US battle tanks headed to Ukraine

President Joe Biden said the U.S. will provide additional military aid to Ukraine in the form of battle tanks. Former President Donald Trump's accounts on Facebook and Instagram will be reinstated. And victims of the mass shooting in Northern California were identified. 

👋 Hello there! It's Julius with today's news. 

But first: A holiday mystery. 🎅 A 10-year-old in Rhode Island hopes a DNA test on a cookie and carrots will prove whether or not Santa is real. 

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US to send tanks to Ukraine in major escalation of war effort

Biden announced Wednesday that the U.S. will send 31 of its front-line battle tanks to Ukraine, as Ukrainian forces prepare for a new Russian offensive. The M1 Abrams tanks are viewed as critical to stave off a springtime offensive by Russian forces and to help the Ukrainians claw back parts of their country seized during the invasion. Biden touted a "worldwide commitment" to Ukraine, pointing to contributions from other NATO allies. Germany announced Wednesday it would provide 14 Leopard 2 A6 tanks for Ukraine's military. Britain said earlier this month it will provide 14 of its Challenger 2 tanks, and France also plans to contribute armored fighting vehicles. Read more updates on Ukraine.

Facebook to lift suspension on Trump's accounts

Facebook parent company Meta Platforms says it will reinstate former President Donald Trump's accounts on Facebook and Instagram in the coming weeks. Trump has not been allowed to post on Facebook and Instagram since his accounts were indefinitely shut down following the Jan. 6, 2021 attack on the Capitol. At the time, Facebook said the ban was indefinite. After its outside board weighed in, the company banned Trump for two years and said it would decide this month whether to lift the suspension. Facebook says Trump will have to play by the rules. The company says it can restrict the accounts of public figures who violate its community standards during periods of civil unrest. See more on the tech giant's decision.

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Will Brittney Griner fly charter  despite WNBA restrictions?

On the heels of Brittney Griner’s release from Russia, there are concerns about the WNBA star's travel. Griner will need to fly privately due to security concerns, according to reports, which could create problems across the WNBA. Normally, the league doesn’t allow chartered flights, except in rare circumstances. But Griner's return to the U.S. after a prisoner swap for a Russian arms dealer was met with disturbing statements from critics, who have made disparaging comments about the deal that brought her home. At 6-foot-9, Griner is easy to notice in an airport, so charter flights might be her only secure option for travel. Read more.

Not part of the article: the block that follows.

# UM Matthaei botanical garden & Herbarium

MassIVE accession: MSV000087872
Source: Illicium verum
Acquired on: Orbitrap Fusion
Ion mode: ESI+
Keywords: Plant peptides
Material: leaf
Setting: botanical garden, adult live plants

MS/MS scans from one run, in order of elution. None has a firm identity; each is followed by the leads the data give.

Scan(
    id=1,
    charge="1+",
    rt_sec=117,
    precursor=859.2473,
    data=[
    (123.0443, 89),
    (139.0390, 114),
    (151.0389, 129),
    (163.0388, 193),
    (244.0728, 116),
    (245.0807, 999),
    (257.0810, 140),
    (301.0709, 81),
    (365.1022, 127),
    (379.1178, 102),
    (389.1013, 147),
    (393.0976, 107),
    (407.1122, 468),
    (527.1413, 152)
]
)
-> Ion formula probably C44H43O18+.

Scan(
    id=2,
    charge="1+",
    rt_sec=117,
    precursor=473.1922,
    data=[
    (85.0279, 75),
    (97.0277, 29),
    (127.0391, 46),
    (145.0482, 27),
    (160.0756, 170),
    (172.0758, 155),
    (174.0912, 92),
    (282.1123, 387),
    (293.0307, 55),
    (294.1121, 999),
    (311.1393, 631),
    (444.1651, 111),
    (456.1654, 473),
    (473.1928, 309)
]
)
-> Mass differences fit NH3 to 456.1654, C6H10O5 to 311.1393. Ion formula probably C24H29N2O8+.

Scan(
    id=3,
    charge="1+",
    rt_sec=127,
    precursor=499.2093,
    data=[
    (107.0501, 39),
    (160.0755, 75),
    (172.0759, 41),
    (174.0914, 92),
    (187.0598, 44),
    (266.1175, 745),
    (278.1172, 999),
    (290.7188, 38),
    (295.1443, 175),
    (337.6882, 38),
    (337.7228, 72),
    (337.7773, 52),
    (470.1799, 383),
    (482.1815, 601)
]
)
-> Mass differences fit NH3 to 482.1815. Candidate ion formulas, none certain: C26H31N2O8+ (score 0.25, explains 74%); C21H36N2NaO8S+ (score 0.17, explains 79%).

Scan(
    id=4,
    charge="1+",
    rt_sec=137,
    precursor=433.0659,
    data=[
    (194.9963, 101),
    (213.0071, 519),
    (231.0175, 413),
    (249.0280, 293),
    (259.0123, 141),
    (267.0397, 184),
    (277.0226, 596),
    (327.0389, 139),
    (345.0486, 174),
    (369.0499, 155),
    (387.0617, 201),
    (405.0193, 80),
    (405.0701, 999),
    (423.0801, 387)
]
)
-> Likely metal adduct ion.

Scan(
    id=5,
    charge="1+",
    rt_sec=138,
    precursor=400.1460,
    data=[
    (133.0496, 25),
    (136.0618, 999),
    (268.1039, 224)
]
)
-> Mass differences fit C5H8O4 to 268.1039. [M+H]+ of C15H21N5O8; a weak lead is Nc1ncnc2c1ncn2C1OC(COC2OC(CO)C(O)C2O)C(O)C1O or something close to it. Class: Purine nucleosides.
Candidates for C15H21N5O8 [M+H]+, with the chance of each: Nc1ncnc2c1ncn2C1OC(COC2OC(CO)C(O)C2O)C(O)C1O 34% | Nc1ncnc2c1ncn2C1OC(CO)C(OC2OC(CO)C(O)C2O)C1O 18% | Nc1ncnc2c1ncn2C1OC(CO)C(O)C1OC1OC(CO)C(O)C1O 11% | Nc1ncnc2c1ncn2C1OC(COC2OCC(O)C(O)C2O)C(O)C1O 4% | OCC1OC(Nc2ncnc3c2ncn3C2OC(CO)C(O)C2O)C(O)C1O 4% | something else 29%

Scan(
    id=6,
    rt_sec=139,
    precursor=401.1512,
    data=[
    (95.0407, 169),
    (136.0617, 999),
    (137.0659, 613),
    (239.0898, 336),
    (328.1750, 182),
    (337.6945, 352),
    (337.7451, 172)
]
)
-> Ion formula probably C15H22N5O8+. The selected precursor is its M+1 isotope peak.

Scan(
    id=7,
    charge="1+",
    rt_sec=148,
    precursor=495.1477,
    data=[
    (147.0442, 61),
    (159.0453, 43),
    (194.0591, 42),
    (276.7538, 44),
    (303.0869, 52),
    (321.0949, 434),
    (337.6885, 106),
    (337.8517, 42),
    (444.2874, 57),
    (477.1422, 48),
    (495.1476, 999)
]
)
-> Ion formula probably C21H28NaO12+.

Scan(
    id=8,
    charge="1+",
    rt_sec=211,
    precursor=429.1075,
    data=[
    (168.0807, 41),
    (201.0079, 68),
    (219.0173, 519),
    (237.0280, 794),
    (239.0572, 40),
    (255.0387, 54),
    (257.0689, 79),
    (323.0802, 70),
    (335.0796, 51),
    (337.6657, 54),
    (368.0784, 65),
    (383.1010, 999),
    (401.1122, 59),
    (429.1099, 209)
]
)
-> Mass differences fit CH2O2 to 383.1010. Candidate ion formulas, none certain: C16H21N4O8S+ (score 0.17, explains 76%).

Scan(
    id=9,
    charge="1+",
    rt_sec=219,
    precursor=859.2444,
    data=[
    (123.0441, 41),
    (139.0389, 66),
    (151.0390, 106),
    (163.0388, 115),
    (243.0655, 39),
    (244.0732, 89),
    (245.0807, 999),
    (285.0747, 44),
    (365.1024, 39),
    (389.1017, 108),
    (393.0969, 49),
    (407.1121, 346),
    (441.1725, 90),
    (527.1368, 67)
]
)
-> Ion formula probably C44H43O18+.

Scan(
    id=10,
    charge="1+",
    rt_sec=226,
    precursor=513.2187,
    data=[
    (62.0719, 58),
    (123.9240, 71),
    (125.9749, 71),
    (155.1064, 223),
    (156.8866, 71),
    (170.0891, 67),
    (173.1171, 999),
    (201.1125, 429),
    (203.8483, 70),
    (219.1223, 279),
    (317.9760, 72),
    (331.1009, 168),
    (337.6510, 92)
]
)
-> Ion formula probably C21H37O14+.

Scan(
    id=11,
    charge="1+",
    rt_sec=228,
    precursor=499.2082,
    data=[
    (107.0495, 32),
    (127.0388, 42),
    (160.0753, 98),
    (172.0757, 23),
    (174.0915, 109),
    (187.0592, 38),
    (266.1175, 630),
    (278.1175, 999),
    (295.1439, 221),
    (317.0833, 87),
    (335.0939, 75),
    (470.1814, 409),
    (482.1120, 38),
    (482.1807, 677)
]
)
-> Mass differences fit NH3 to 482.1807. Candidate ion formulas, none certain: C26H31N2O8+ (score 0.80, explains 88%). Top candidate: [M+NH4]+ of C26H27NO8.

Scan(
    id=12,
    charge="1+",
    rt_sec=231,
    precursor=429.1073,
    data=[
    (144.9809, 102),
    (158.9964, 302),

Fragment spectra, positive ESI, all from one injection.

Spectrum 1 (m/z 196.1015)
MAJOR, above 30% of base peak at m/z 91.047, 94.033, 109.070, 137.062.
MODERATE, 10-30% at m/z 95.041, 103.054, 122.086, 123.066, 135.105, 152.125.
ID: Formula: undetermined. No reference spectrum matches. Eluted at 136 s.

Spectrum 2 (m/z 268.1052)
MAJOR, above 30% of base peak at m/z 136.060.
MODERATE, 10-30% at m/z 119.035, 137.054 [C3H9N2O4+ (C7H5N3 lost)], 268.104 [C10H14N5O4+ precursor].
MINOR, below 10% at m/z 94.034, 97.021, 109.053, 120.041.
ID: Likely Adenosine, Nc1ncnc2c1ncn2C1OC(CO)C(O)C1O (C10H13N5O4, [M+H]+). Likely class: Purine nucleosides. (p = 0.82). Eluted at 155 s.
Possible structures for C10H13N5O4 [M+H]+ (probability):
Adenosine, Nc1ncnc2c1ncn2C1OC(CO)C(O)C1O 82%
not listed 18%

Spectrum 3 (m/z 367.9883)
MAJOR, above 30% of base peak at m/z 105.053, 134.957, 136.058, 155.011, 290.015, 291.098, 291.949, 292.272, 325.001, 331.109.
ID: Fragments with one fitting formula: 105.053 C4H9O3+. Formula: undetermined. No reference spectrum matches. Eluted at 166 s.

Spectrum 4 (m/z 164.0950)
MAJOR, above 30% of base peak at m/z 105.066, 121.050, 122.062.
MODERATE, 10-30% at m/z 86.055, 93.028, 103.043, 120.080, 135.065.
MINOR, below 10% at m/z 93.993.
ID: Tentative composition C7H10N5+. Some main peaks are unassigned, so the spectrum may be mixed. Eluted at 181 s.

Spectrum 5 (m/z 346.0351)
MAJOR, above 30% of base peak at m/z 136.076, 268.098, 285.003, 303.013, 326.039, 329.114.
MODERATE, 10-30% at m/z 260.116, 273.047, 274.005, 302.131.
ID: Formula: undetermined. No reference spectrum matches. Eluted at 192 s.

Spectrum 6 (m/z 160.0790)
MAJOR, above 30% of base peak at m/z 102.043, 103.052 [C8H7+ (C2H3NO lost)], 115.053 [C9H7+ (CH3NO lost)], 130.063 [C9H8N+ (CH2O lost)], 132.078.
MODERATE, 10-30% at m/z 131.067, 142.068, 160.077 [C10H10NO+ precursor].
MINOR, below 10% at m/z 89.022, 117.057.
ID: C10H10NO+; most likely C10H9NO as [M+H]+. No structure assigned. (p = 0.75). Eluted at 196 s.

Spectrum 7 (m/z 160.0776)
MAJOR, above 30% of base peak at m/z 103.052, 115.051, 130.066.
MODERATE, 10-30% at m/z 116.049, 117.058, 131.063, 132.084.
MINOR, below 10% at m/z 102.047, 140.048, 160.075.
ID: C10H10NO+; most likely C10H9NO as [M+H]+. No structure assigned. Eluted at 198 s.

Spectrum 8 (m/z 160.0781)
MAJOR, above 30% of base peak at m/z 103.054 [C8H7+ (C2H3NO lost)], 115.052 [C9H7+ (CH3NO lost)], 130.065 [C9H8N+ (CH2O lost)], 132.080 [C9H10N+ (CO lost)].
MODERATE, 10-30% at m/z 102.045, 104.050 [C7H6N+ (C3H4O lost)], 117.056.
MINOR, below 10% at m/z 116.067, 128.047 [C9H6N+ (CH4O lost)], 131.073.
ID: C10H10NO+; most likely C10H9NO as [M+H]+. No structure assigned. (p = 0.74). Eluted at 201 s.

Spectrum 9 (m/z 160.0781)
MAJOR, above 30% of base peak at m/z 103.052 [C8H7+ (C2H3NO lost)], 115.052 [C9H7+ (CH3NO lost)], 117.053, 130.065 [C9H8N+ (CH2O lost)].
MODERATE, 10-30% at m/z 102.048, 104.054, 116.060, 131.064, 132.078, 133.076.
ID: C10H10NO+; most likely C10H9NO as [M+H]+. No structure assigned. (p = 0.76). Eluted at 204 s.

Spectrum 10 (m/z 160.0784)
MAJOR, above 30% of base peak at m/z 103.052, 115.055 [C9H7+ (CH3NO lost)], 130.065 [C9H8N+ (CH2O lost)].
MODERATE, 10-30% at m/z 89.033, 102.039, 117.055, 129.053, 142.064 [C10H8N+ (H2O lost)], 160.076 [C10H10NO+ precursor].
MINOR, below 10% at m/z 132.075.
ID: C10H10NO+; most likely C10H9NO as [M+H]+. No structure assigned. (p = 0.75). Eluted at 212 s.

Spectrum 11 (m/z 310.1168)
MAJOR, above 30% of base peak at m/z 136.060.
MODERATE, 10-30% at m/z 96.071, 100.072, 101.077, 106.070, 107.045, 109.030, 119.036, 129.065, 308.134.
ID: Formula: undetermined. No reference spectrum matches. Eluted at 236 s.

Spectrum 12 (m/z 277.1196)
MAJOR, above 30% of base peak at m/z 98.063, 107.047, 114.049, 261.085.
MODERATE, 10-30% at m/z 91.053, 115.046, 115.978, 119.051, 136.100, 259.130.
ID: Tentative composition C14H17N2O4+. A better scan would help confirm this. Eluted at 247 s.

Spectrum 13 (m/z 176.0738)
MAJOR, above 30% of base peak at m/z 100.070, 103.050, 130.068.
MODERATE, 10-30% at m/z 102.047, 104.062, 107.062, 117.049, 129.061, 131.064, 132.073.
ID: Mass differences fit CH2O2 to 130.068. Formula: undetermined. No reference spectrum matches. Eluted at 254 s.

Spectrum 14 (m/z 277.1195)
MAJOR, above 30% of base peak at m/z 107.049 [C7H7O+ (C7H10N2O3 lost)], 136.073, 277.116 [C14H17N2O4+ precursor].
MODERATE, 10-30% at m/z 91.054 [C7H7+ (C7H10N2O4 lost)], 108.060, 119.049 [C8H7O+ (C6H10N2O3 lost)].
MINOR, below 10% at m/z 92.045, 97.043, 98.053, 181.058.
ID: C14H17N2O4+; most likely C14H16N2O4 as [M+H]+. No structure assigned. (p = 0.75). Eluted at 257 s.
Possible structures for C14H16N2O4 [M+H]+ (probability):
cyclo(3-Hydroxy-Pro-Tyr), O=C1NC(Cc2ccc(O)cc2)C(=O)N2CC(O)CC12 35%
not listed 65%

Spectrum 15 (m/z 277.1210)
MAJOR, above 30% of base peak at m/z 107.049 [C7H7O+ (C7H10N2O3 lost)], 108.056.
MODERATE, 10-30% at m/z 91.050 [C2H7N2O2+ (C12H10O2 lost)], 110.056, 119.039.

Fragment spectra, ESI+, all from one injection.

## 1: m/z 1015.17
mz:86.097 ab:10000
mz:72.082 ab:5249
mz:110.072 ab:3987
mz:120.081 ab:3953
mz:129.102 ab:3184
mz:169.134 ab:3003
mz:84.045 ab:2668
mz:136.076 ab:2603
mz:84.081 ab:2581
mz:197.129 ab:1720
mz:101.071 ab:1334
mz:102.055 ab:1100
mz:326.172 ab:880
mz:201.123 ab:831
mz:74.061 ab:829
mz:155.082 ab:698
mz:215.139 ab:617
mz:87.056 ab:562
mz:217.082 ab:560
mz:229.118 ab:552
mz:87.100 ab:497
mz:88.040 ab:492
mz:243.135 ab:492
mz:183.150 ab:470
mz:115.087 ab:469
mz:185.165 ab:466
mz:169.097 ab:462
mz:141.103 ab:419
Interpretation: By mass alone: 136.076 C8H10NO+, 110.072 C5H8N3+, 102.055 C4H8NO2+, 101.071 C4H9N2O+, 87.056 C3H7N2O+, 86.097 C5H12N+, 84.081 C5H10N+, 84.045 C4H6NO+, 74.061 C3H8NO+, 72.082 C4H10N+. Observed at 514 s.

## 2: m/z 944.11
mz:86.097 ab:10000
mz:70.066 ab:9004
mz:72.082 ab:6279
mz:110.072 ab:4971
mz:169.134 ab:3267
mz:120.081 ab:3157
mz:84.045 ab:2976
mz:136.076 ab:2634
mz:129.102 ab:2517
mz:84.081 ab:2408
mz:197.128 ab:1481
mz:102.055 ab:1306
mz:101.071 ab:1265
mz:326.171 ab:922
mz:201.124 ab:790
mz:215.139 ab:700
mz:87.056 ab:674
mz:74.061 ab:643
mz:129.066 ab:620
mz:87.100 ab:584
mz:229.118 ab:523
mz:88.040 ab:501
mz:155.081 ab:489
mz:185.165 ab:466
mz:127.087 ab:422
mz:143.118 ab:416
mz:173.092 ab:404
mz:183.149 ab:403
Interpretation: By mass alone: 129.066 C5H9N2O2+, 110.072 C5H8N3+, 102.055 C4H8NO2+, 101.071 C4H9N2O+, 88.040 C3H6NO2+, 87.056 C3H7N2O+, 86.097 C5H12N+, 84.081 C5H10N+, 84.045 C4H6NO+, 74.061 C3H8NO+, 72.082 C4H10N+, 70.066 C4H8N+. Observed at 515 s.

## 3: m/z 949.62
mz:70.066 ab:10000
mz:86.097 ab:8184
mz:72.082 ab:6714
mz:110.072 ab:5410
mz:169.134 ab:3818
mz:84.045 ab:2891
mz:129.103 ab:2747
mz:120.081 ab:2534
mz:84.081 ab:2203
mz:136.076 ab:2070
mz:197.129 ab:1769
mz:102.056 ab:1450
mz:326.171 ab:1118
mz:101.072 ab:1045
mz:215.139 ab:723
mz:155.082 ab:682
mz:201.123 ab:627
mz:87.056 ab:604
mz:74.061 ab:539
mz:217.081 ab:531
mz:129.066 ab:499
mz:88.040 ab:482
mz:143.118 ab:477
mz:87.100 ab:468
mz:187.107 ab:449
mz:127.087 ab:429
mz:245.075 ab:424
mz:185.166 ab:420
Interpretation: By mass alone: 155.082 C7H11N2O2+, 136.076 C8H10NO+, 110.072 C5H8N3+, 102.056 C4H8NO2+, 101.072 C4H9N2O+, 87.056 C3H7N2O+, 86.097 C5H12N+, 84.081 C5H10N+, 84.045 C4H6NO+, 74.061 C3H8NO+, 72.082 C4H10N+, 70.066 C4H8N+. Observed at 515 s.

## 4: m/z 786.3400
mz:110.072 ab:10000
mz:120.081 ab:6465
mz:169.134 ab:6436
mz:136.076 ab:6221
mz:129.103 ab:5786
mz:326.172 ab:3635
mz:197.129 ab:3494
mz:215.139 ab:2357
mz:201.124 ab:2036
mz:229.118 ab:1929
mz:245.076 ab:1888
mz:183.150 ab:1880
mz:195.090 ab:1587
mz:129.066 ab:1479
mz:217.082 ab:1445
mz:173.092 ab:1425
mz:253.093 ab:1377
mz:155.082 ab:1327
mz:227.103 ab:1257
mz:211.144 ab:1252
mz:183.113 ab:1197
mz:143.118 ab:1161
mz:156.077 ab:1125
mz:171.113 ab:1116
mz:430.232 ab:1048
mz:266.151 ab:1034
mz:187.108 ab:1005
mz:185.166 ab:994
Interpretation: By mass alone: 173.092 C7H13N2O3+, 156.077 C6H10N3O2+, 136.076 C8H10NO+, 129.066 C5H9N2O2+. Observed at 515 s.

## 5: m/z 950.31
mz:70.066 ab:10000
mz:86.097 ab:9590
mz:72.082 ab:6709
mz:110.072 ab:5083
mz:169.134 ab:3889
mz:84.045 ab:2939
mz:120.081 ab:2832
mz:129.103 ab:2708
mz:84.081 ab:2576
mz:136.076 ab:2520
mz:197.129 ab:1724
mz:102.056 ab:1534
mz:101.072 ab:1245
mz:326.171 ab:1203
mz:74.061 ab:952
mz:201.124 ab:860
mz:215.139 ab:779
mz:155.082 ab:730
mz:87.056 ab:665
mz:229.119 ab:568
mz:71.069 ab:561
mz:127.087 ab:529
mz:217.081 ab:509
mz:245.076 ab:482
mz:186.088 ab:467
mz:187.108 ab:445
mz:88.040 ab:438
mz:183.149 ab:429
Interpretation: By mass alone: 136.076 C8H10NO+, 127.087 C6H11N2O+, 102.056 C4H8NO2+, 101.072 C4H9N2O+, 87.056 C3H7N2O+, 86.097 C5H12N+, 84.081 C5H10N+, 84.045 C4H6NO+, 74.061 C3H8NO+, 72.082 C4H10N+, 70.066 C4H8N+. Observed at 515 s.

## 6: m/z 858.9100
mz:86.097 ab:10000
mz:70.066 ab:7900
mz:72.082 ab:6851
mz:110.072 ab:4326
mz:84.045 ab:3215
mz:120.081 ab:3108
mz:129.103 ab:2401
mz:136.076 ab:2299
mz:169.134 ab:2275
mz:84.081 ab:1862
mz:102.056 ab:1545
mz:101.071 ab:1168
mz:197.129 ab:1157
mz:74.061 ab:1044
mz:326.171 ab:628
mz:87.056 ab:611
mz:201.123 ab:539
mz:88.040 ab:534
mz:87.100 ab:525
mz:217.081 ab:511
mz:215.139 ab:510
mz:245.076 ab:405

Phoenix Mercury center Brittney Griner during a WNBA Finals game in 2021.
Phoenix Mercury center Brittney Griner during a WNBA Finals game in 2021.

Victims in Half Moon Bay shooting identified

The San Mateo County Sheriff's Office said the victims in Monday's mass shooting near Half Moon Bay, California, were five men and two women, who were mostly Asian American and Latino farmworkers, and suspected to be the shooter's co-workers. The San Mateo County Coroner's Office identified the victims as: Zhishen Liu, 73; Qizhong Cheng, 66; Marciano Martinez Jimenez, 50; Yetao Bing, 43; Aixiang Zhang, 74; and Jingzhi Lu, 64. The seventh victim was not identified by official sources, but the Mercury News and Reuters confirmed Jose Romero Perez as another victim of the shooting. The Mexican Consulate of San Francisco said Tuesday that two of the victims who died were from Mexico. Read more about the victims.

San Mateo County Sheriff’s deputy puts up yellow tape outside mountain mushroom farm in Half Moon Bay, Calif., following a mass shooting.
San Mateo County Sheriff’s deputy puts up yellow tape outside mountain mushroom farm in Half Moon Bay, Calif., following a mass shooting.

Real quick

Genetics may be at play in SIDS, study suggests

The cause of sudden infant death syndrome, or SIDS, continues to be a medical mystery but a new study suggests genetics may play a role. Over the course of 39 years, researchers found siblings of infants who died of SIDS had a four-fold higher risk of dying suddenly compared to the general population, according to the report. The large study reinforces previous research that shows SIDS may be more of a medical problem than previously thought, said Dr. Richard Goldstein, director of Robert’s Program on Sudden Unexpected Death in Pediatrics at Boston Children’s Hospital. See more findings from the study.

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This article originally appeared on USA TODAY: Texas tornado, Ukraine, Half Moon Bay victims: The Short List